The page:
The 4 key personal actions to mitigate climate crisis...are not being emphasised by governments and schools strongly enough
Sometimes, a report makes things helpfully and brutally clear on what we have to do, everyday, to reduce our contribution to climate crisis. Published back in 2017, this blog from Phys Org quotes a report (original paper here) that identifies the four main actions that can be taken by residents of “developed” countries, and the annual carbon savings implied by each:
living car-free (2.4 tonnes of CO2-equivalent (tCO2e) emission reductions per year),
avoiding airplane travel (1.6 tonnes of CO2e saved per roundtrip transatlantic flight)
eating a plant-based diet (0.8 tonnes of CO2e saved per year).
having one fewer child (58.6 tonnes of CO2e saved per year)
The authors add:
These actions have much greater potential to reduce emissions than commonly promoted strategies like comprehensive recycling (four times less effective than a plant-based diet) or changing household lightbulbs (eight times less).
Quoting further from the Phys org report:
The researchers also found that neither Canadian school textbooks nor government resources from the EU, USA, Canada and Australia highlight these actions, instead focussing on incremental changes with much smaller potential to reduce emissions.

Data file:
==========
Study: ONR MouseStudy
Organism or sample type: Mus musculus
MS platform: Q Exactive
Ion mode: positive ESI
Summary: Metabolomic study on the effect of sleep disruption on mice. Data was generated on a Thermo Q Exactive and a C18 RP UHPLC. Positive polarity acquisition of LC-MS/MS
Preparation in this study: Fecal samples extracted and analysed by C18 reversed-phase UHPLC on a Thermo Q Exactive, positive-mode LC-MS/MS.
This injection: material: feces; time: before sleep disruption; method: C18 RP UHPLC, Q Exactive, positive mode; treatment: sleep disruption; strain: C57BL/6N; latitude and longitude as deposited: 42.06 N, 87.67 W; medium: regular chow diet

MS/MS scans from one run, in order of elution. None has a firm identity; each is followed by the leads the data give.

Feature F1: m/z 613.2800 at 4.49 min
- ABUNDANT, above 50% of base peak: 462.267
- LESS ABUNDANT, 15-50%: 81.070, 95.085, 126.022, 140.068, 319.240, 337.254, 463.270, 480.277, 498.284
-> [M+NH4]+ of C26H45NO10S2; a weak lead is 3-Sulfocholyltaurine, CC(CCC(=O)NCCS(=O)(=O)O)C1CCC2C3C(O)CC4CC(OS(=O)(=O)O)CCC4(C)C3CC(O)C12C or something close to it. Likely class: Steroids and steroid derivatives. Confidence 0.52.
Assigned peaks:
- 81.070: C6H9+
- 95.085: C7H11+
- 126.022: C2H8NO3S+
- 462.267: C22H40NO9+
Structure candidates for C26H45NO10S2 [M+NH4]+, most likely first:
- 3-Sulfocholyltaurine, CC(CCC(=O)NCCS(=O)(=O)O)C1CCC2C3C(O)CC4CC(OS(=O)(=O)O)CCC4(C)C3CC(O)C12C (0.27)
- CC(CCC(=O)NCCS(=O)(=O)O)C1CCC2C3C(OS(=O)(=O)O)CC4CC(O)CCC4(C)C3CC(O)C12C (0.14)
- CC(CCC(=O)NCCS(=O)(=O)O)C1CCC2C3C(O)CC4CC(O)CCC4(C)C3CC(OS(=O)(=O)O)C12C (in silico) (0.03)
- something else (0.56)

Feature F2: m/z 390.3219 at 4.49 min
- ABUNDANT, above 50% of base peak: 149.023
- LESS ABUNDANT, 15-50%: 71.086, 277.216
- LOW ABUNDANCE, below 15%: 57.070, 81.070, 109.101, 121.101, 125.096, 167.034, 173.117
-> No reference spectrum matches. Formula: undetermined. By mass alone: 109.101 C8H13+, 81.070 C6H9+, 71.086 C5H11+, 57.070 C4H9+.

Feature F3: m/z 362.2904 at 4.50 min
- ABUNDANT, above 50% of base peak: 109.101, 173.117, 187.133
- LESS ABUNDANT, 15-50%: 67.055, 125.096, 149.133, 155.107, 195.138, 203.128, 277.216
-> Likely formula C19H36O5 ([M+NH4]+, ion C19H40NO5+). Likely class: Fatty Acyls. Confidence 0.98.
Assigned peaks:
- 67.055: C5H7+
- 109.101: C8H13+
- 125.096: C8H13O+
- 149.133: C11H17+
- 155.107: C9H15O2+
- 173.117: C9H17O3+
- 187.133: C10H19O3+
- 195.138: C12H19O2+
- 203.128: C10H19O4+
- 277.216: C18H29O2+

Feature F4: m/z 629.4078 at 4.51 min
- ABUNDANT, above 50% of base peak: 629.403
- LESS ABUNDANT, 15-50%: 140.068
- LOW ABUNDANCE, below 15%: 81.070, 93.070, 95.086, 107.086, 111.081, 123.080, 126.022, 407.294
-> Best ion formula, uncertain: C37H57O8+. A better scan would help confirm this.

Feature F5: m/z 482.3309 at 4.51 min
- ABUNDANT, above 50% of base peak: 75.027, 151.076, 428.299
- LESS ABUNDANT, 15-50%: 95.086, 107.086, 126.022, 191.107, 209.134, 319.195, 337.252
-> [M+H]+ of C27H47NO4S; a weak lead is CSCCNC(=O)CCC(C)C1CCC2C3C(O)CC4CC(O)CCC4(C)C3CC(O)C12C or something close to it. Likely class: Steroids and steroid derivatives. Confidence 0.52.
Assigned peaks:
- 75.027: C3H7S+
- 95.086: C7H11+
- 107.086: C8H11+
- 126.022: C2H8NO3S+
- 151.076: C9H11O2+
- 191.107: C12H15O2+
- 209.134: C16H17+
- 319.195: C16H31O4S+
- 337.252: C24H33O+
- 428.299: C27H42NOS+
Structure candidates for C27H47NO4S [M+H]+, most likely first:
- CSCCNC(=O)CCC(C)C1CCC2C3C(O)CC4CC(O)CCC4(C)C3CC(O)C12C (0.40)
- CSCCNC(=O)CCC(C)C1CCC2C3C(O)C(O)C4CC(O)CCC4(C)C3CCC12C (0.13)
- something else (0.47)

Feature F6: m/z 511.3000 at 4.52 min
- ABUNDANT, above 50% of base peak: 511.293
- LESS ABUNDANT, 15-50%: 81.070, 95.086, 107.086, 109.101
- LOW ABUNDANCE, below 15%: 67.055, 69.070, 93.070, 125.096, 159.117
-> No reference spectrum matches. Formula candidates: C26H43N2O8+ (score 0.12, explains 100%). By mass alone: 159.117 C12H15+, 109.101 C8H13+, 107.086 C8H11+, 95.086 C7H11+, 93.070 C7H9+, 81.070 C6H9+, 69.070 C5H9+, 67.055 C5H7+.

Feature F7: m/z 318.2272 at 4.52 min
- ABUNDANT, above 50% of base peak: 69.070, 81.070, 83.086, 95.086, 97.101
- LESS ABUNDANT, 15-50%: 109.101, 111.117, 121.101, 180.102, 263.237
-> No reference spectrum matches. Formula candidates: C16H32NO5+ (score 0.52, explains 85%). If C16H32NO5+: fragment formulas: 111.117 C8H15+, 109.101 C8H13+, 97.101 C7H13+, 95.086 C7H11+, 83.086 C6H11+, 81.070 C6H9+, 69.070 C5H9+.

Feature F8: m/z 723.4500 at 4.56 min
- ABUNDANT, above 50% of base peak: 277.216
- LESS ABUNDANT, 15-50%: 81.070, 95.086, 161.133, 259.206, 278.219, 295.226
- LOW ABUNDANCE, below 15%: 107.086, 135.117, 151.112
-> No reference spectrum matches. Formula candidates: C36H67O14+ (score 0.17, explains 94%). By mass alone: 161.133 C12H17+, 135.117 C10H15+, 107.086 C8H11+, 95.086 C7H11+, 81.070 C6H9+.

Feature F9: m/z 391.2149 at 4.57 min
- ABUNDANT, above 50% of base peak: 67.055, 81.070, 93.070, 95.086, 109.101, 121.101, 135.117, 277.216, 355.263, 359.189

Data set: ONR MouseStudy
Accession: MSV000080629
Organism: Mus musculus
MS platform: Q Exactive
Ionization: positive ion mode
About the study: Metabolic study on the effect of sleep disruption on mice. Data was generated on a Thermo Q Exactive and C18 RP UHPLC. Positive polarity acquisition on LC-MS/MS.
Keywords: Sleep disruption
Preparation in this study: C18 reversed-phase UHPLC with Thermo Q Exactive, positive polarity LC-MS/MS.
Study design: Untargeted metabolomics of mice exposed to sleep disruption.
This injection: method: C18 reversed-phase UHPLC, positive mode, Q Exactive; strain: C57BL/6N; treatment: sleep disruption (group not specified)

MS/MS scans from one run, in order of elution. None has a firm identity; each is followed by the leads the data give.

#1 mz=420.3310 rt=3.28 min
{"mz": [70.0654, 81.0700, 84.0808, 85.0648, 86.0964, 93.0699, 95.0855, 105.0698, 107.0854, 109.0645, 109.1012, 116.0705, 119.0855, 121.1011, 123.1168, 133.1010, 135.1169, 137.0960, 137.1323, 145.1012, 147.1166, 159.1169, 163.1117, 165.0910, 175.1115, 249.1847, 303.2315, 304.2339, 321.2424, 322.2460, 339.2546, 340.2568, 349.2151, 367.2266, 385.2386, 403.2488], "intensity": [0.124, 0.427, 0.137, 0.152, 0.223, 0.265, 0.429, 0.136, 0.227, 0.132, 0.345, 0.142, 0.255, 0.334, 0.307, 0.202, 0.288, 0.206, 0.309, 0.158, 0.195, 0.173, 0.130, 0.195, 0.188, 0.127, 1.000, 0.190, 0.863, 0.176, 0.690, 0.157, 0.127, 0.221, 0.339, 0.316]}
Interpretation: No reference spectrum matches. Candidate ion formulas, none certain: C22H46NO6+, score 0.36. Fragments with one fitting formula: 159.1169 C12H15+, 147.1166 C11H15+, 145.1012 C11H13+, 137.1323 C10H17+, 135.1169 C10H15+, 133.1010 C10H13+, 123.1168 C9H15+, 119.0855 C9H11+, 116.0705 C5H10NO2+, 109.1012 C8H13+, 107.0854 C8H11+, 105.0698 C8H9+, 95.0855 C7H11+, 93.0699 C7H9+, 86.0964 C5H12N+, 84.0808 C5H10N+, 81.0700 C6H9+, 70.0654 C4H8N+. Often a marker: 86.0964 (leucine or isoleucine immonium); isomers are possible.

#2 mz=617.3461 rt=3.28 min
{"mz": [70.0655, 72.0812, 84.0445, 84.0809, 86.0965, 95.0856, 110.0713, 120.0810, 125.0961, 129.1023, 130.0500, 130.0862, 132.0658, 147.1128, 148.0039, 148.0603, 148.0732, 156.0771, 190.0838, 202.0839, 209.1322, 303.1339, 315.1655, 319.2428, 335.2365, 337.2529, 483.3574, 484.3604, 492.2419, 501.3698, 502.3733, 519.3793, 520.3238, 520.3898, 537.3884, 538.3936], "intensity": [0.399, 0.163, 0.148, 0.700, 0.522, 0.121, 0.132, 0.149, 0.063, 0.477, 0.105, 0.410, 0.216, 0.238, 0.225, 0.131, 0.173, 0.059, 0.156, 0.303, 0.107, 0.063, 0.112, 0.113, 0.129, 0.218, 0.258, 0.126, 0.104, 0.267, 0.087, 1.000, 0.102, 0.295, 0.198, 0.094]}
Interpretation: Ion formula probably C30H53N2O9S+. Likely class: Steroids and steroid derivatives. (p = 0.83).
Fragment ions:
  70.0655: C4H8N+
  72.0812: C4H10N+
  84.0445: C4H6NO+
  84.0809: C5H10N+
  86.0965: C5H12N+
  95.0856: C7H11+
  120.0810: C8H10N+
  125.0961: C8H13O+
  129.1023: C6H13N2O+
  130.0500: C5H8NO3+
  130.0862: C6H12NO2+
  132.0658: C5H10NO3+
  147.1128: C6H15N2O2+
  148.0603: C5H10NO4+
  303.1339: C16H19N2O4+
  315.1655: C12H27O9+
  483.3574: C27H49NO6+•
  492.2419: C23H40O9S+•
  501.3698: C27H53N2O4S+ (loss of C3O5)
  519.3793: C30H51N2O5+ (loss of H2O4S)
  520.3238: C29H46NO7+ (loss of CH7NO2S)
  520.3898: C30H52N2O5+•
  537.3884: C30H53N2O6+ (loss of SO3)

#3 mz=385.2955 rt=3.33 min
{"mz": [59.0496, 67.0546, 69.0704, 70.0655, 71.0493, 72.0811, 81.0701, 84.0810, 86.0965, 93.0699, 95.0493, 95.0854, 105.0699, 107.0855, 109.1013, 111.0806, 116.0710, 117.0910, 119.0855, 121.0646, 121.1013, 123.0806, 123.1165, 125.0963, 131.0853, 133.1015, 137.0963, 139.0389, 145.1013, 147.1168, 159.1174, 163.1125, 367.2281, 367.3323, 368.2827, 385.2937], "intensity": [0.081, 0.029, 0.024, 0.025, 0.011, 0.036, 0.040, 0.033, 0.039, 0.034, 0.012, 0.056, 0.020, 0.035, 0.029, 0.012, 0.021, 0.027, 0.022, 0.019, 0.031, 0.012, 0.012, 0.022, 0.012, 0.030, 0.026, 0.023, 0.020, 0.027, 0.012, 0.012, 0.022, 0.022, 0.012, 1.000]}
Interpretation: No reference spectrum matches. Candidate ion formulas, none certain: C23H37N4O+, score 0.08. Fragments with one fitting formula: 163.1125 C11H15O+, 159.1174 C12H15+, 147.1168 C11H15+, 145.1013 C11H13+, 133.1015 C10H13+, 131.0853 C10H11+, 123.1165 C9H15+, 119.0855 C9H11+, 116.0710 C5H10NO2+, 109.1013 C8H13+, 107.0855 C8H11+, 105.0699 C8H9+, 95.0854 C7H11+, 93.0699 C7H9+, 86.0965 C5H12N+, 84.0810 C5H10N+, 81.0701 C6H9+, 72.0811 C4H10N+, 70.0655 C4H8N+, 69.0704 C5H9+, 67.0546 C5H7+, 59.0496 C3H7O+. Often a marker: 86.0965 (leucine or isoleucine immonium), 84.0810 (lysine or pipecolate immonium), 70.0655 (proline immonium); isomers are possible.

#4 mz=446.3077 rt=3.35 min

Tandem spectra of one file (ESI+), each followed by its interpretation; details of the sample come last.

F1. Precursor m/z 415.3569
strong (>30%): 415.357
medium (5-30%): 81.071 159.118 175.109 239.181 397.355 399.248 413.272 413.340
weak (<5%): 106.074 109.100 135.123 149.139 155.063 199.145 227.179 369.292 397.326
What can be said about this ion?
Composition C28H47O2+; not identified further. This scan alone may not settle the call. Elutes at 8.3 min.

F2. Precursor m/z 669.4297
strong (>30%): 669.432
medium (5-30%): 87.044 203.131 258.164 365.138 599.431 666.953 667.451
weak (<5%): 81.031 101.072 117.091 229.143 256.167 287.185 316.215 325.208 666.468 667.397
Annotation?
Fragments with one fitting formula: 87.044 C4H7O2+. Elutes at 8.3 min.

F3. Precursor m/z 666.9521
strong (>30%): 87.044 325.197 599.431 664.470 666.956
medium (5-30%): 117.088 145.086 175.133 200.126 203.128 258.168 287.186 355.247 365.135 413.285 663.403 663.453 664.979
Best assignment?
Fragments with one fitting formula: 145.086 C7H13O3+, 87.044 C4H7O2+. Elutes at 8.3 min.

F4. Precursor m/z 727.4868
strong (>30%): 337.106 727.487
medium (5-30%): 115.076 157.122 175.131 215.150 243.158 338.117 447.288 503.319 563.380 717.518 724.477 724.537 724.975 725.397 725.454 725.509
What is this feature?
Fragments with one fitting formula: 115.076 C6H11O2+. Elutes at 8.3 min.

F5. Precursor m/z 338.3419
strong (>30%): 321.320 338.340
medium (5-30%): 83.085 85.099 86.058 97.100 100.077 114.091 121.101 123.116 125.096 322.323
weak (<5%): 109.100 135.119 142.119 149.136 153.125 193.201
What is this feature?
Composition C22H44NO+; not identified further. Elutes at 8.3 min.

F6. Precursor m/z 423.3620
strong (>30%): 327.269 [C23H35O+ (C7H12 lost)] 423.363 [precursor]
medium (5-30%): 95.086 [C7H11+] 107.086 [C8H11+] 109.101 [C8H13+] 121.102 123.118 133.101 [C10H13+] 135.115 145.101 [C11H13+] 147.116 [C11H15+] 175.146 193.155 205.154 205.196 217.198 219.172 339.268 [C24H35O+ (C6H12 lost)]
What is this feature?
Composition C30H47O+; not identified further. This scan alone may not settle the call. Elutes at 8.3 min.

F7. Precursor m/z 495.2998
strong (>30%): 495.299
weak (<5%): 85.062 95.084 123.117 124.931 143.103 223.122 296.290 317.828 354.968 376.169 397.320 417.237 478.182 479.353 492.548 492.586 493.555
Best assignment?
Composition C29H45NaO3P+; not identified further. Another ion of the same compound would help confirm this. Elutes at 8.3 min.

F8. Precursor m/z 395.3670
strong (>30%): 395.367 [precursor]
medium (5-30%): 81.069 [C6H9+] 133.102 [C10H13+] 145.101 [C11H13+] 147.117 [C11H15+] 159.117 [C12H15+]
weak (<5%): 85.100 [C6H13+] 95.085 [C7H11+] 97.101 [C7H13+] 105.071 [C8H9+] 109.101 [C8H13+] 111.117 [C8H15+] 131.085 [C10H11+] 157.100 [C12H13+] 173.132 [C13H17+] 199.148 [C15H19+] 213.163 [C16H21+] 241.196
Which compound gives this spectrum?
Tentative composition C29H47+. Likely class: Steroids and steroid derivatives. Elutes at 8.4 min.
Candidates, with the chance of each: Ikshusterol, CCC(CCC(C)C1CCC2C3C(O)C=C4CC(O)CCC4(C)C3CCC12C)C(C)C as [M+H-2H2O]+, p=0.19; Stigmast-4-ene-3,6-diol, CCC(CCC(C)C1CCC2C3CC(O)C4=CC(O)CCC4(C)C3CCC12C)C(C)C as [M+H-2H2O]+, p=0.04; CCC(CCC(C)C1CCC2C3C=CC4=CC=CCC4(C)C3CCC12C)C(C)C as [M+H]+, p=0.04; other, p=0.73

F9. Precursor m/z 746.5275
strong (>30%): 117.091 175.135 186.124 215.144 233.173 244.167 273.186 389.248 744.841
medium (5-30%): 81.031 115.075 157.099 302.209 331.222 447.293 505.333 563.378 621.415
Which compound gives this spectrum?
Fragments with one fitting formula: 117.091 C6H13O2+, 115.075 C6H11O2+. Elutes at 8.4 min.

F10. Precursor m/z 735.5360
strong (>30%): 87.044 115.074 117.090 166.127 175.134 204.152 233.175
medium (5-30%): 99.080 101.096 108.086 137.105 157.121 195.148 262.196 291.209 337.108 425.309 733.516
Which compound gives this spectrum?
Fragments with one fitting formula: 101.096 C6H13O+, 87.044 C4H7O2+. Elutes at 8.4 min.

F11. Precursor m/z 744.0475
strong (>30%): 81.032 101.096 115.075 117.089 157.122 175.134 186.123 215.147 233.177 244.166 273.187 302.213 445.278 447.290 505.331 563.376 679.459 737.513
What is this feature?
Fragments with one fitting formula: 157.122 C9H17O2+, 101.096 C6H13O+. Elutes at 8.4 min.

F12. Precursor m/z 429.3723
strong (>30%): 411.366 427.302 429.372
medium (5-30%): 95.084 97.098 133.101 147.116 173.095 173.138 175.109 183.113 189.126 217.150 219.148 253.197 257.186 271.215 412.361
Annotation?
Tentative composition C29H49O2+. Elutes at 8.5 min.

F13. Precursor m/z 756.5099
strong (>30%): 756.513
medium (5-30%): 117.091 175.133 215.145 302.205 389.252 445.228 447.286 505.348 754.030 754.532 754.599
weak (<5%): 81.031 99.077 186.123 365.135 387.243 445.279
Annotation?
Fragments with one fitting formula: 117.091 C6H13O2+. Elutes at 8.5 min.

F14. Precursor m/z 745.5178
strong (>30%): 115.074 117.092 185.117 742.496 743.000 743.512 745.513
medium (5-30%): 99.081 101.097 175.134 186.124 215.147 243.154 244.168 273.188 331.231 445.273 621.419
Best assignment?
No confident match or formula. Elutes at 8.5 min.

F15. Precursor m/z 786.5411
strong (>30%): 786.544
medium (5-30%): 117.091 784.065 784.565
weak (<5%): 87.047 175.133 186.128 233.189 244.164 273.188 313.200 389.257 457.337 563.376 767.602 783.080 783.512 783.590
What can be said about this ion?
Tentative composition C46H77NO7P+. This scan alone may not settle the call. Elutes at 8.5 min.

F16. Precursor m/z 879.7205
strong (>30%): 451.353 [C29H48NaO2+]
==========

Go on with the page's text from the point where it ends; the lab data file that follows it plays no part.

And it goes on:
Study co-author Kimberly Nicholas said: "We recognize these are deeply personal choices. But we can't ignore the climate effect our lifestyle actually has. Personally, I've found it really positive to make many of these changes. It's especially important for young people establishing lifelong patterns to be aware which choices have the biggest impact. We hope this information sparks discussion and empowers individuals," she concluded.
Of course, the most controversial of these stats will be the carbon impact of “one fewer child”, given the declining birthrates in most developed countries (indeed globally). In the EU, for example, there were 1.59 live births per woman in 2017, ranging from 1.26 in Malta to 1.90 in France (Europa statistics). “One fewer” moves us into a situation where every other couple decides not to have another child (or decides to have no child at all).
This may indicate the limits on focussing on “personal behaviour”, as a mode of action towards serious climate mitigation - and not on the material toxicity of the system and its institutions into which children are born. Children are often one of the strongest motivators to “make a future fit for them” (an article on the debate here).
From the paper itself, see the fuller graph on carbon impacts of personal activities